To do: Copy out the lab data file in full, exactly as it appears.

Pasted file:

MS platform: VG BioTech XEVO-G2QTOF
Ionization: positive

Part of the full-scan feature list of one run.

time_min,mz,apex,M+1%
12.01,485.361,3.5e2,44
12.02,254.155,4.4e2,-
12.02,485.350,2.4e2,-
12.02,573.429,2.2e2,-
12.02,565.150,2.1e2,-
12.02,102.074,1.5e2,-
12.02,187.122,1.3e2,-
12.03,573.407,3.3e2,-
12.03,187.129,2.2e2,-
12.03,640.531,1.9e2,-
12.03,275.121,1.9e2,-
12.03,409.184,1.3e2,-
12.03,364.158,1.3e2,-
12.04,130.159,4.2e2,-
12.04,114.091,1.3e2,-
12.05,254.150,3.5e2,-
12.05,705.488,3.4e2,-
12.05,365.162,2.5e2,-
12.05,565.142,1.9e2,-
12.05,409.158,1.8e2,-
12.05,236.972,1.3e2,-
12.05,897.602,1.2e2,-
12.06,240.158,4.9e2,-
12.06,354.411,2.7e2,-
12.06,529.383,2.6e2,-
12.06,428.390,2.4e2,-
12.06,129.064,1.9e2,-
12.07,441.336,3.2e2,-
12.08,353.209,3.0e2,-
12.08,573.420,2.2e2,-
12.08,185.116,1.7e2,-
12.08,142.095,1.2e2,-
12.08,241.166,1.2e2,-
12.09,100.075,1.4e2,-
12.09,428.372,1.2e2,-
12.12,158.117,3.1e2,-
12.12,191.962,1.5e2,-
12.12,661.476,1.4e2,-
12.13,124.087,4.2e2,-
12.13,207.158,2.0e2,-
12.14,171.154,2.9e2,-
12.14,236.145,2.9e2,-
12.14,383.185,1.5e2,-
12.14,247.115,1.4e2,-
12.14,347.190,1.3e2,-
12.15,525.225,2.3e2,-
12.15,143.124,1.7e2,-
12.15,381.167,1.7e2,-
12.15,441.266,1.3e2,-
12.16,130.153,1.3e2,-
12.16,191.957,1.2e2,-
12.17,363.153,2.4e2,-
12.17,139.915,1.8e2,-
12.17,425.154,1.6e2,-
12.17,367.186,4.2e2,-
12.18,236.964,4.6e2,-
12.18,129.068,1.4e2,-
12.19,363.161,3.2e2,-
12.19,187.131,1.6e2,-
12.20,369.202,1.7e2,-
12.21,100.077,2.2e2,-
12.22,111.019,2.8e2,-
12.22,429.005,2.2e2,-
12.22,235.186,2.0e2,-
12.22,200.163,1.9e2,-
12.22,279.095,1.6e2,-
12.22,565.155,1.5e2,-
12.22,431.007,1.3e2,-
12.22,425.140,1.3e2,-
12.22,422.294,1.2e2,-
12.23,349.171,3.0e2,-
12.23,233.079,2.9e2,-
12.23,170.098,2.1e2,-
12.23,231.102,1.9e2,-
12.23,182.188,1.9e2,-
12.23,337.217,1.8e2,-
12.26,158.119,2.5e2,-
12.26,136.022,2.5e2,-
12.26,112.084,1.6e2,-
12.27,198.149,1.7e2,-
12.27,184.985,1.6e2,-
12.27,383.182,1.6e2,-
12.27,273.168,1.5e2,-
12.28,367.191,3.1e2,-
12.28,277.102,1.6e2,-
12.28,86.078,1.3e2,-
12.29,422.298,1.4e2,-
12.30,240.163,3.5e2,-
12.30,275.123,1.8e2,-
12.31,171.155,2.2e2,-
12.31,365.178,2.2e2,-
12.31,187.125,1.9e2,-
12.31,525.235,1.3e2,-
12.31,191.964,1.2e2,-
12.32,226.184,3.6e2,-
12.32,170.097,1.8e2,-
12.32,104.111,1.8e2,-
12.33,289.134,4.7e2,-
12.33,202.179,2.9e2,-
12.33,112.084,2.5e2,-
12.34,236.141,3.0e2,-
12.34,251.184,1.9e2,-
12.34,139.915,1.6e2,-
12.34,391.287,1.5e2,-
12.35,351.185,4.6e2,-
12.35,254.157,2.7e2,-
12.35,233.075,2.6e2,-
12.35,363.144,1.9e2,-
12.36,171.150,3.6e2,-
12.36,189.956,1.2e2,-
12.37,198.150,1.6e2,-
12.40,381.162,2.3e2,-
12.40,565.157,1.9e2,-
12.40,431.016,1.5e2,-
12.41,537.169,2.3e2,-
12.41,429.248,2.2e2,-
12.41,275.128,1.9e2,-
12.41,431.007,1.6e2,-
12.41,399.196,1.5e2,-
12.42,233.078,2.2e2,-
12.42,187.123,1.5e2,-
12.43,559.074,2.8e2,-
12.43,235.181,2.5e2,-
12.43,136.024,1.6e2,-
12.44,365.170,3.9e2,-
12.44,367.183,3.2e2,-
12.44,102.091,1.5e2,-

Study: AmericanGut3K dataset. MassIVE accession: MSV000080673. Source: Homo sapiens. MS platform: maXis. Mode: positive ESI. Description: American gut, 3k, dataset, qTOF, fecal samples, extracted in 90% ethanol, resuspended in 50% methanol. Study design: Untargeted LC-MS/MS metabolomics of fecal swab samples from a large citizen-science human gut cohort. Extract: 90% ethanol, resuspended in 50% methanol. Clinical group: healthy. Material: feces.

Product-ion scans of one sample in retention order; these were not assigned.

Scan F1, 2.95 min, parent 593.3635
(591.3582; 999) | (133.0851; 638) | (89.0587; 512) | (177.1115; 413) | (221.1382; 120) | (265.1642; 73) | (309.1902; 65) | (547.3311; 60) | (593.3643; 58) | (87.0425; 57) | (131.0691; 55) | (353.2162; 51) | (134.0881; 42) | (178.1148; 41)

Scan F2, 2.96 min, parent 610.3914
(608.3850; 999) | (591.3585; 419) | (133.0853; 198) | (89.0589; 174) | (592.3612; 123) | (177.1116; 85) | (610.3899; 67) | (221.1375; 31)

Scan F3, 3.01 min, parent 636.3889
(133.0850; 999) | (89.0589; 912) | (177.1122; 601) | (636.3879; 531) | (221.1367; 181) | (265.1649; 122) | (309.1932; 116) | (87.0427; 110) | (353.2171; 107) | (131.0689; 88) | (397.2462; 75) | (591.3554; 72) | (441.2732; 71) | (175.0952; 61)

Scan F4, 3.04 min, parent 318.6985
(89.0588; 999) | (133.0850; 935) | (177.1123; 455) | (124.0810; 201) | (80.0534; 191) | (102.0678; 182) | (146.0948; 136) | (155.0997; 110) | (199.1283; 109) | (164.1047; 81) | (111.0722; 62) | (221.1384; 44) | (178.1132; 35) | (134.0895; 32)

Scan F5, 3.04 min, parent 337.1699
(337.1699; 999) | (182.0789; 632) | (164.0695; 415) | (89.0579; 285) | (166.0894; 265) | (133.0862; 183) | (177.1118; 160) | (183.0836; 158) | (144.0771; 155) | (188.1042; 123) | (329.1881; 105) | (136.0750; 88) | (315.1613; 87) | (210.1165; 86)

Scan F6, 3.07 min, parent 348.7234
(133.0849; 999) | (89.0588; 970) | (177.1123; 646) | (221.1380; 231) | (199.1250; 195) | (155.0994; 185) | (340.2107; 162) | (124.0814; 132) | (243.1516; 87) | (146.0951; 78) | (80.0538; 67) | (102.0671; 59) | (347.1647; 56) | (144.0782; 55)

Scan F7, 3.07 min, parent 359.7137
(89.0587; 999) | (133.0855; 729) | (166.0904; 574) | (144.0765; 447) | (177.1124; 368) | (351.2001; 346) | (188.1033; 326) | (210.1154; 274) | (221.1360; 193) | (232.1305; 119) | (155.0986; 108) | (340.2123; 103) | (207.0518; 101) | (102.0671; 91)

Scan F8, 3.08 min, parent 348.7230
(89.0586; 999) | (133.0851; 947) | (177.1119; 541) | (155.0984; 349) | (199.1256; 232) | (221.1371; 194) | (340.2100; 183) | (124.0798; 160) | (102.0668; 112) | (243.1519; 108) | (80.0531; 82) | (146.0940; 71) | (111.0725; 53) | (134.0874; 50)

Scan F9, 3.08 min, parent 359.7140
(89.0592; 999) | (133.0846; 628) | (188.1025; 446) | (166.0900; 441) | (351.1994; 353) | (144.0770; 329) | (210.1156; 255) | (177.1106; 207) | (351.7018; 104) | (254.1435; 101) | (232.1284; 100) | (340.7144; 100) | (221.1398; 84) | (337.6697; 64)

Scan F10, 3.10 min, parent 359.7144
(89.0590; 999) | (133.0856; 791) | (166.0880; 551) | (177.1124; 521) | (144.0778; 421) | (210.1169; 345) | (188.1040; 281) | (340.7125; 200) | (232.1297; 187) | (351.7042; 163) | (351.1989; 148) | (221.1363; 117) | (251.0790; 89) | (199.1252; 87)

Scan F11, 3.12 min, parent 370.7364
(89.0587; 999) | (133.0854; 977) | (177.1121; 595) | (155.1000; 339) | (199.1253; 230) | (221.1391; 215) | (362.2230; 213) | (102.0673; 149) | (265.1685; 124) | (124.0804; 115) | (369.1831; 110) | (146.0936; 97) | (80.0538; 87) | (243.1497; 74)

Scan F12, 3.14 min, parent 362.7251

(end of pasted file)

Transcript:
MS platform: VG BioTech XEVO-G2QTOF
Ionization: positive

Part of the full-scan feature list of one run.

time_min,mz,apex,M+1%
12.01,485.361,3.5e2,44
12.02,254.155,4.4e2,-
12.02,485.350,2.4e2,-
12.02,573.429,2.2e2,-
12.02,565.150,2.1e2,-
12.02,102.074,1.5e2,-
12.02,187.122,1.3e2,-
12.03,573.407,3.3e2,-
12.03,187.129,2.2e2,-
12.03,640.531,1.9e2,-
12.03,275.121,1.9e2,-
12.03,409.184,1.3e2,-
12.03,364.158,1.3e2,-
12.04,130.159,4.2e2,-
12.04,114.091,1.3e2,-
12.05,254.150,3.5e2,-
12.05,705.488,3.4e2,-
12.05,365.162,2.5e2,-
12.05,565.142,1.9e2,-
12.05,409.158,1.8e2,-
12.05,236.972,1.3e2,-
12.05,897.602,1.2e2,-
12.06,240.158,4.9e2,-
12.06,354.411,2.7e2,-
12.06,529.383,2.6e2,-
12.06,428.390,2.4e2,-
12.06,129.064,1.9e2,-
12.07,441.336,3.2e2,-
12.08,353.209,3.0e2,-
12.08,573.420,2.2e2,-
12.08,185.116,1.7e2,-
12.08,142.095,1.2e2,-
12.08,241.166,1.2e2,-
12.09,100.075,1.4e2,-
12.09,428.372,1.2e2,-
12.12,158.117,3.1e2,-
12.12,191.962,1.5e2,-
12.12,661.476,1.4e2,-
12.13,124.087,4.2e2,-
12.13,207.158,2.0e2,-
12.14,171.154,2.9e2,-
12.14,236.145,2.9e2,-
12.14,383.185,1.5e2,-
12.14,247.115,1.4e2,-
12.14,347.190,1.3e2,-
12.15,525.225,2.3e2,-
12.15,143.124,1.7e2,-
12.15,381.167,1.7e2,-
12.15,441.266,1.3e2,-
12.16,130.153,1.3e2,-
12.16,191.957,1.2e2,-
12.17,363.153,2.4e2,-
12.17,139.915,1.8e2,-
12.17,425.154,1.6e2,-
12.17,367.186,4.2e2,-
12.18,236.964,4.6e2,-
12.18,129.068,1.4e2,-
12.19,363.161,3.2e2,-
12.19,187.131,1.6e2,-
12.20,369.202,1.7e2,-
12.21,100.077,2.2e2,-
12.22,111.019,2.8e2,-
12.22,429.005,2.2e2,-
12.22,235.186,2.0e2,-
12.22,200.163,1.9e2,-
12.22,279.095,1.6e2,-
12.22,565.155,1.5e2,-
12.22,431.007,1.3e2,-
12.22,425.140,1.3e2,-
12.22,422.294,1.2e2,-
12.23,349.171,3.0e2,-
12.23,233.079,2.9e2,-
12.23,170.098,2.1e2,-
12.23,231.102,1.9e2,-
12.23,182.188,1.9e2,-
12.23,337.217,1.8e2,-
12.26,158.119,2.5e2,-
12.26,136.022,2.5e2,-
12.26,112.084,1.6e2,-
12.27,198.149,1.7e2,-
12.27,184.985,1.6e2,-
12.27,383.182,1.6e2,-
12.27,273.168,1.5e2,-
12.28,367.191,3.1e2,-
12.28,277.102,1.6e2,-
12.28,86.078,1.3e2,-
12.29,422.298,1.4e2,-
12.30,240.163,3.5e2,-
12.30,275.123,1.8e2,-
12.31,171.155,2.2e2,-
12.31,365.178,2.2e2,-
12.31,187.125,1.9e2,-
12.31,525.235,1.3e2,-
12.31,191.964,1.2e2,-
12.32,226.184,3.6e2,-
12.32,170.097,1.8e2,-
12.32,104.111,1.8e2,-
12.33,289.134,4.7e2,-
12.33,202.179,2.9e2,-
12.33,112.084,2.5e2,-
12.34,236.141,3.0e2,-
12.34,251.184,1.9e2,-
12.34,139.915,1.6e2,-
12.34,391.287,1.5e2,-
12.35,351.185,4.6e2,-
12.35,254.157,2.7e2,-
12.35,233.075,2.6e2,-
12.35,363.144,1.9e2,-
12.36,171.150,3.6e2,-
12.36,189.956,1.2e2,-
12.37,198.150,1.6e2,-
12.40,381.162,2.3e2,-
12.40,565.157,1.9e2,-
12.40,431.016,1.5e2,-
12.41,537.169,2.3e2,-
12.41,429.248,2.2e2,-
12.41,275.128,1.9e2,-
12.41,431.007,1.6e2,-
12.41,399.196,1.5e2,-
12.42,233.078,2.2e2,-
12.42,187.123,1.5e2,-
12.43,559.074,2.8e2,-
12.43,235.181,2.5e2,-
12.43,136.024,1.6e2,-
12.44,365.170,3.9e2,-
12.44,367.183,3.2e2,-
12.44,102.091,1.5e2,-

Study: AmericanGut3K dataset. MassIVE accession: MSV000080673. Source: Homo sapiens. MS platform: maXis. Mode: positive ESI. Description: American gut, 3k, dataset, qTOF, fecal samples, extracted in 90% ethanol, resuspended in 50% methanol. Study design: Untargeted LC-MS/MS metabolomics of fecal swab samples from a large citizen-science human gut cohort. Extract: 90% ethanol, resuspended in 50% methanol. Clinical group: healthy. Material: feces.

Product-ion scans of one sample in retention order; these were not assigned.

Scan F1, 2.95 min, parent 593.3635
(591.3582; 999) | (133.0851; 638) | (89.0587; 512) | (177.1115; 413) | (221.1382; 120) | (265.1642; 73) | (309.1902; 65) | (547.3311; 60) | (593.3643; 58) | (87.0425; 57) | (131.0691; 55) | (353.2162; 51) | (134.0881; 42) | (178.1148; 41)

Scan F2, 2.96 min, parent 610.3914
(608.3850; 999) | (591.3585; 419) | (133.0853; 198) | (89.0589; 174) | (592.3612; 123) | (177.1116; 85) | (610.3899; 67) | (221.1375; 31)

Scan F3, 3.01 min, parent 636.3889
(133.0850; 999) | (89.0589; 912) | (177.1122; 601) | (636.3879; 531) | (221.1367; 181) | (265.1649; 122) | (309.1932; 116) | (87.0427; 110) | (353.2171; 107) | (131.0689; 88) | (397.2462; 75) | (591.3554; 72) | (441.2732; 71) | (175.0952; 61)

Scan F4, 3.04 min, parent 318.6985
(89.0588; 999) | (133.0850; 935) | (177.1123; 455) | (124.0810; 201) | (80.0534; 191) | (102.0678; 182) | (146.0948; 136) | (155.0997; 110) | (199.1283; 109) | (164.1047; 81) | (111.0722; 62) | (221.1384; 44) | (178.1132; 35) | (134.0895; 32)

Scan F5, 3.04 min, parent 337.1699
(337.1699; 999) | (182.0789; 632) | (164.0695; 415) | (89.0579; 285) | (166.0894; 265) | (133.0862; 183) | (177.1118; 160) | (183.0836; 158) | (144.0771; 155) | (188.1042; 123) | (329.1881; 105) | (136.0750; 88) | (315.1613; 87) | (210.1165; 86)

Scan F6, 3.07 min, parent 348.7234
(133.0849; 999) | (89.0588; 970) | (177.1123; 646) | (221.1380; 231) | (199.1250; 195) | (155.0994; 185) | (340.2107; 162) | (124.0814; 132) | (243.1516; 87) | (146.0951; 78) | (80.0538; 67) | (102.0671; 59) | (347.1647; 56) | (144.0782; 55)

Scan F7, 3.07 min, parent 359.7137
(89.0587; 999) | (133.0855; 729) | (166.0904; 574) | (144.0765; 447) | (177.1124; 368) | (351.2001; 346) | (188.1033; 326) | (210.1154; 274) | (221.1360; 193) | (232.1305; 119) | (155.0986; 108) | (340.2123; 103) | (207.0518; 101) | (102.0671; 91)

Scan F8, 3.08 min, parent 348.7230
(89.0586; 999) | (133.0851; 947) | (177.1119; 541) | (155.0984; 349) | (199.1256; 232) | (221.1371; 194) | (340.2100; 183) | (124.0798; 160) | (102.0668; 112) | (243.1519; 108) | (80.0531; 82) | (146.0940; 71) | (111.0725; 53) | (134.0874; 50)

Scan F9, 3.08 min, parent 359.7140
(89.0592; 999) | (133.0846; 628) | (188.1025; 446) | (166.0900; 441) | (351.1994; 353) | (144.0770; 329) | (210.1156; 255) | (177.1106; 207) | (351.7018; 104) | (254.1435; 101) | (232.1284; 100) | (340.7144; 100) | (221.1398; 84) | (337.6697; 64)

Scan F10, 3.10 min, parent 359.7144
(89.0590; 999) | (133.0856; 791) | (166.0880; 551) | (177.1124; 521) | (144.0778; 421) | (210.1169; 345) | (188.1040; 281) | (340.7125; 200) | (232.1297; 187) | (351.7042; 163) | (351.1989; 148) | (221.1363; 117) | (251.0790; 89) | (199.1252; 87)

Scan F11, 3.12 min, parent 370.7364
(89.0587; 999) | (133.0854; 977) | (177.1121; 595) | (155.1000; 339) | (199.1253; 230) | (221.1391; 215) | (362.2230; 213) | (102.0673; 149) | (265.1685; 124) | (124.0804; 115) | (369.1831; 110) | (146.0936; 97) | (80.0538; 87) | (243.1497; 74)

Scan F12, 3.14 min, parent 362.7251